In the lead up to the UK referendum on EU membership, Doug Rivers and I posted an analysis of several weeks of YouGov polling data, using a methodology called multilevel regression and post-stratification (MRP). This is a different approach to analysing polling responses than the approach YouGov uses to analyse most of its UK polls, including those released immediately before and after the referendum on 23 June. The MRP approach, in addition to yielding several interesting findings that we discussed in that post on YouGov’s site regarding the interactions of age, educational qualifications, party and referendum vote, also aims to better correct for demographic imbalances in raw polling samples.

Thu, Jul 28, 2016

An update on journal review debt

A couple years ago, I wrote a post on my journal review debt, which I defined as the difference between the number of peer reviews I had completed and the number I had caused other political scientists to write. I am going to be an Associate Editor for the American Political Science Review starting September 1, which is going to mess up this calculation of journal review debt because it does not take into account editorial work (an omission for which I will shortly be receiving my comeuppance).

Mon, Oct 27, 2014

A Thought Experiment Regarding Experimental Ethics

The current controversy about a large scale experiment conducted in Montana by Stanford and Dartmouth political scientists raises several issues about research ethics in political science. To see a scan of the mailer that was sent to a random subset of Montana registered voters, follow this link. Many of the objections I have read specifically refer to the form of the mailer. I am not going to engage with those objections here.

Fri, Apr 18, 2014

Journal Review Debt

For a while, I have wondered just how many more peer reviews I have caused to be written than I have written myself. I suspect that this kind of journal review debt is more or less inevitable as an early-career scholar. So rather than write a review that is due today, I decided to go back through my records to figure this out before it became too overwhelming to do so.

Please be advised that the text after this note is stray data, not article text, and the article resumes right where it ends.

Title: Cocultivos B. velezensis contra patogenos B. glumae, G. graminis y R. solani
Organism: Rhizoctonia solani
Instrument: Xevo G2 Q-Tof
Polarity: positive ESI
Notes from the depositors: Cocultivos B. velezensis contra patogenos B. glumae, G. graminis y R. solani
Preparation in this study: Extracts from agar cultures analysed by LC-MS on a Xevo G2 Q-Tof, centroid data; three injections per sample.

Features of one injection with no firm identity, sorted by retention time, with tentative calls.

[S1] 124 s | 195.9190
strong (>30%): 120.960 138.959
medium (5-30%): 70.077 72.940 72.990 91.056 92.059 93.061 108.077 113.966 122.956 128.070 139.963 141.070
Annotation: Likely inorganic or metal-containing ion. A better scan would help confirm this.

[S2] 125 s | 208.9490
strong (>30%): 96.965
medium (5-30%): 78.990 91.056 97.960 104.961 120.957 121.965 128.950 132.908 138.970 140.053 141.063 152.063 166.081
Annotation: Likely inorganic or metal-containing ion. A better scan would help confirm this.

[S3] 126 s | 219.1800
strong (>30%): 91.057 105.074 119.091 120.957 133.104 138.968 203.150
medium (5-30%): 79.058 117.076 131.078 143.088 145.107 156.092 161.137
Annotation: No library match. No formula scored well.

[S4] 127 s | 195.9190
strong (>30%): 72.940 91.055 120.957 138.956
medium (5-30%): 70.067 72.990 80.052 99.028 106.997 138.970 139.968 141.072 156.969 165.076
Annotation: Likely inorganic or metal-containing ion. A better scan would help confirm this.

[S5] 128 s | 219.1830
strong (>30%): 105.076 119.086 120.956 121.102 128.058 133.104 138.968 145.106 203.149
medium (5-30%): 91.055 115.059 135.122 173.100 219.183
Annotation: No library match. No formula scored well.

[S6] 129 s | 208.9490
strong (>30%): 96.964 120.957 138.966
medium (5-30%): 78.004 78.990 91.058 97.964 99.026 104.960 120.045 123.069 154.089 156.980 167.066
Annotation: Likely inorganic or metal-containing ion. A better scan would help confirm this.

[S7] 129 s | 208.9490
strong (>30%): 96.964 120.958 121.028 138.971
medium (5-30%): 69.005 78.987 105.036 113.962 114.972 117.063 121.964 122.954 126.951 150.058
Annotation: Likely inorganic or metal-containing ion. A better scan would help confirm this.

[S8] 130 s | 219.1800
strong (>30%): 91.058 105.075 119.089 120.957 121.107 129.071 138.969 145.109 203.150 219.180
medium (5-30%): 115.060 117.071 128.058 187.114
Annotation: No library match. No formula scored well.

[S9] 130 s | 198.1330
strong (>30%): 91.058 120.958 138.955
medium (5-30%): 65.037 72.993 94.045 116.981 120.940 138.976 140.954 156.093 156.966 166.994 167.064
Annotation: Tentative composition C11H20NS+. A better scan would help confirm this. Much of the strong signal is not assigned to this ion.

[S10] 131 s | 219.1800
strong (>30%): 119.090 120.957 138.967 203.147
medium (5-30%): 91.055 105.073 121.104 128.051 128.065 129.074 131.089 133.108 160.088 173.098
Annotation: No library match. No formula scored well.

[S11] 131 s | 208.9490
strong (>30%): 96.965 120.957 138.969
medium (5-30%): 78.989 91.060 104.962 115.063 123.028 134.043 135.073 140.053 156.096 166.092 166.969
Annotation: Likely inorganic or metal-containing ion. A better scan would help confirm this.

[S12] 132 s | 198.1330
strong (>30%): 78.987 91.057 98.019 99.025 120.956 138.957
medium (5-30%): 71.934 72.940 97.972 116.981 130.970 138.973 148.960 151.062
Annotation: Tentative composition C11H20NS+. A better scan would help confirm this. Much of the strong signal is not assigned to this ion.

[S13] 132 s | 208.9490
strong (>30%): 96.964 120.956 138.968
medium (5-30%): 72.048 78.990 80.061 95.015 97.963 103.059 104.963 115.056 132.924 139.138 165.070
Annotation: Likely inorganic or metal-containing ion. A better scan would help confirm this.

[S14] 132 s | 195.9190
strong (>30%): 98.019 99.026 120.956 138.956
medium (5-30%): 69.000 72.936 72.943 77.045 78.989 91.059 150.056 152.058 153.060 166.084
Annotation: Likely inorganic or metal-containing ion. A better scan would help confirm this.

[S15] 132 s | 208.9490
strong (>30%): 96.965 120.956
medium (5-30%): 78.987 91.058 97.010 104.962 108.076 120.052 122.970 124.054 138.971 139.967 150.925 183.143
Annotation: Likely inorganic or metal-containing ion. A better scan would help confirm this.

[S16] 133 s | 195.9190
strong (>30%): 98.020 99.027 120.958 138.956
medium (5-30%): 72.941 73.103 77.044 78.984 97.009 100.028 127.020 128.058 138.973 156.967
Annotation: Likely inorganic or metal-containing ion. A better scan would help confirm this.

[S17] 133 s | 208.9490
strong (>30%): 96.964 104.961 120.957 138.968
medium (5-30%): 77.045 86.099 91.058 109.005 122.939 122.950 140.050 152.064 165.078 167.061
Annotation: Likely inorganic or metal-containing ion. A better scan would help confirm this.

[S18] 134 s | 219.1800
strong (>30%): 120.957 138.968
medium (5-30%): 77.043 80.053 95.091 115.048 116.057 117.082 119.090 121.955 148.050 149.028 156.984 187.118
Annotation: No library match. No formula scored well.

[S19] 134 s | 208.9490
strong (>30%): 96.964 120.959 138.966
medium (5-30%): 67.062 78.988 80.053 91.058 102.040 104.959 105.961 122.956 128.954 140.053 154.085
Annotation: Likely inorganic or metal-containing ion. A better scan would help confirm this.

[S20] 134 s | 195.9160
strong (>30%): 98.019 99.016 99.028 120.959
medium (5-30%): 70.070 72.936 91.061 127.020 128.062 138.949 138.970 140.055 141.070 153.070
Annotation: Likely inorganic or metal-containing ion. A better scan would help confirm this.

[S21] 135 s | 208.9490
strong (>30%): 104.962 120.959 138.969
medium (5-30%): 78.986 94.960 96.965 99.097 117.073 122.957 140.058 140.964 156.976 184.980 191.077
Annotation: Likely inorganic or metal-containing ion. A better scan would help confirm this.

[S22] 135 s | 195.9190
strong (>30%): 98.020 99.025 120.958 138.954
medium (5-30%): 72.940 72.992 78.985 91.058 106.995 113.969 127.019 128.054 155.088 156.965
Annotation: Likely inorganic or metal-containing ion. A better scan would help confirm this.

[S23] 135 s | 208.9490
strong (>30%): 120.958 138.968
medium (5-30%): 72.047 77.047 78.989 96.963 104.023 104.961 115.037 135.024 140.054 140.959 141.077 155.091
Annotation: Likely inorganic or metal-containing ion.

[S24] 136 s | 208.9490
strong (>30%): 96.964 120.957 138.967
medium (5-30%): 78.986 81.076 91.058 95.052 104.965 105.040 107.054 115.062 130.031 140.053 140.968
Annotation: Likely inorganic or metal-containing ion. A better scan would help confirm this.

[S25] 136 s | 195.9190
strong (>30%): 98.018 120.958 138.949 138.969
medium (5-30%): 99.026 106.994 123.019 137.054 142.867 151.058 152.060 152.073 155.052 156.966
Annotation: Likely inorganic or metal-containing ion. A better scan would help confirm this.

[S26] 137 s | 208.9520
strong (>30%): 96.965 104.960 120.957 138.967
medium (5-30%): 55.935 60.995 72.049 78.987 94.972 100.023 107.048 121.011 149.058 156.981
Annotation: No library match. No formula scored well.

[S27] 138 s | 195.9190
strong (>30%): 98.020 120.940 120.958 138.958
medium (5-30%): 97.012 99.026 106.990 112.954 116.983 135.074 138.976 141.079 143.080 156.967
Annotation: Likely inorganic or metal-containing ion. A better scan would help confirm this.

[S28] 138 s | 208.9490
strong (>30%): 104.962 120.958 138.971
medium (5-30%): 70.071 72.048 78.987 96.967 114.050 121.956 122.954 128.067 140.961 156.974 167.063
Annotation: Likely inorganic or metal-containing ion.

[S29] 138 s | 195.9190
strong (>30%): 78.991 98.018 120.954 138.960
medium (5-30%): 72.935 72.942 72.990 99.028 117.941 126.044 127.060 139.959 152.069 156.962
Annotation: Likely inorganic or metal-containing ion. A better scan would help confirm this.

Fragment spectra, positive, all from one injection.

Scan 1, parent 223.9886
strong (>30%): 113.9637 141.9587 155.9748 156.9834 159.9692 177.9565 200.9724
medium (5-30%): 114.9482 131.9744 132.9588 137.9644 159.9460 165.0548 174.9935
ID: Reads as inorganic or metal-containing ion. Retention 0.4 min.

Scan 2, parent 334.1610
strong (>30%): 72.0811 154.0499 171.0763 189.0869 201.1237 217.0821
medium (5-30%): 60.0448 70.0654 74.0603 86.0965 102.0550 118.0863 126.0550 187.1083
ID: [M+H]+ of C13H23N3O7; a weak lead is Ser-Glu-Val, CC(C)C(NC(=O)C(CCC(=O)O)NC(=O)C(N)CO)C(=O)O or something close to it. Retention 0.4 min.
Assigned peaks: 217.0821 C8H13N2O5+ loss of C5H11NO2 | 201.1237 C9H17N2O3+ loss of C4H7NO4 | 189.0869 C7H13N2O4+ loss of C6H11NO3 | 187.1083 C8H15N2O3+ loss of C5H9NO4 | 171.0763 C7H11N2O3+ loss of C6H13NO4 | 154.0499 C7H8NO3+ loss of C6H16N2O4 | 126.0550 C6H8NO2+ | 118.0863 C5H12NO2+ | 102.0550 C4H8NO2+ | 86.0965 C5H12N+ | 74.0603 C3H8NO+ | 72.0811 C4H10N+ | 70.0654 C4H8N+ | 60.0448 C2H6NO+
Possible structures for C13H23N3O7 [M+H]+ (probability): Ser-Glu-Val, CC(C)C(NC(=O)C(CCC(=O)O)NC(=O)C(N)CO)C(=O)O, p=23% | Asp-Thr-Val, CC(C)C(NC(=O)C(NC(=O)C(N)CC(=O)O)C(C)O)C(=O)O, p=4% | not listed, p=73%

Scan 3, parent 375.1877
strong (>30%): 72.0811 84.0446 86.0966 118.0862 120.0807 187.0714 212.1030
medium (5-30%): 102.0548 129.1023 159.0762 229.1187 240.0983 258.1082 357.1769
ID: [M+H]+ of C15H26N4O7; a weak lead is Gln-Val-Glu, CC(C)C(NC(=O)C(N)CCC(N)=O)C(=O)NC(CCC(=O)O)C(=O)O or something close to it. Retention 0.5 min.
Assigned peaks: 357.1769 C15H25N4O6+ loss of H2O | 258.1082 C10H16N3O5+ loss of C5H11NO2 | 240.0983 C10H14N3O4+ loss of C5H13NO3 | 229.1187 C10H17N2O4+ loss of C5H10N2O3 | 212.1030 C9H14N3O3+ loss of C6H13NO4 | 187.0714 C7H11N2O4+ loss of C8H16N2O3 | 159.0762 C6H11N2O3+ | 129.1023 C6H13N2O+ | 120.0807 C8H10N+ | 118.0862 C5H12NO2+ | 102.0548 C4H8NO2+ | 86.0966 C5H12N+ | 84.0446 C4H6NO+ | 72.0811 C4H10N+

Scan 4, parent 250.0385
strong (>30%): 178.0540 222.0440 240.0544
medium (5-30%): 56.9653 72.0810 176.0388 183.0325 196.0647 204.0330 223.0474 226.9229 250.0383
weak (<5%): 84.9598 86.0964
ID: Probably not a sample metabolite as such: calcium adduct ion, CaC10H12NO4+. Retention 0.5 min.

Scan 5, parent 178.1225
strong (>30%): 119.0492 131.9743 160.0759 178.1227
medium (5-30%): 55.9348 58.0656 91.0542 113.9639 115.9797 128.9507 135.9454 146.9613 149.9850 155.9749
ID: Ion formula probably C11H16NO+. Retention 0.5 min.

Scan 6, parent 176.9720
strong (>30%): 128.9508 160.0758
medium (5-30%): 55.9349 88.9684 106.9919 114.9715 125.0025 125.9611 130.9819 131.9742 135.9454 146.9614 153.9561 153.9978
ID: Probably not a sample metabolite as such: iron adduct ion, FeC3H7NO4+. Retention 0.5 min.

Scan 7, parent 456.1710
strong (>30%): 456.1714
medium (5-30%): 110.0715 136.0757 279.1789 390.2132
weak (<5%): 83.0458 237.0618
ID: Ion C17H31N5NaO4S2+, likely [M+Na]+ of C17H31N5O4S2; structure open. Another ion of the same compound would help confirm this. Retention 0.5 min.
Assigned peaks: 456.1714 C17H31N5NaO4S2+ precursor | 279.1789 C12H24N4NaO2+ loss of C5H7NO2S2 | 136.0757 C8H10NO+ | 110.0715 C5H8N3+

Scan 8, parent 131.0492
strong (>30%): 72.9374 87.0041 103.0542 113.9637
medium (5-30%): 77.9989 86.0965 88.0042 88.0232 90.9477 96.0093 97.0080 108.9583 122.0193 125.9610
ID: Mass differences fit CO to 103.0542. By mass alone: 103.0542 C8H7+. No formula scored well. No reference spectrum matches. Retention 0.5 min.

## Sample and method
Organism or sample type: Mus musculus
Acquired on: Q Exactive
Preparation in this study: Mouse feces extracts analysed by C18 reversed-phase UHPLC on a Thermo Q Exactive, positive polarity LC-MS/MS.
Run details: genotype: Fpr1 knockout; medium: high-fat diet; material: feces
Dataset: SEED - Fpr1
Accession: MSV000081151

About Me

I am a Professor of Political Science at University College London. I have been Head of Department from October 2021.

Recently, my research has focused on developing new designs for highly multidimensional survey experiments that enable us to better measure key concepts relevant to public opinion and political behaviour. This has included projects introducing new methods for measuring the relative importance of different issues to voters; the extent to which there are robust patterns in which kinds of political arguments are persuasive; public preferences over the composition of government spending; public attitudes towards alternative ways that governments raise tax revenues; the extent to which political disagreement can be ascribed to moral disagreement; and the relative perceived severity, and priority for government action, of different politically salient problems. In addition, I am working on a textbook on social science measurement, a book on the structure of public opinion and voter behaviour, and a project examining public attitudes to democracy in the UK.

Earlier in my career, my research was focused on the development of new methods for the measurement of political preferences from large observational survey, voting, network and text datasets. This work included applications to citizens, legislators and judges across the US, UK, EU and beyond.

I worked as a Senior Data Science Advisor to YouGov from 2016-2021 and was an Associate Editor of the American Political Science Review from 2016-2020. Before joining UCL, I worked at the London School of Economics as a Lecturer, Associate Professor, and Professor from 2011 to 2018.

Curriculum Vitae pdf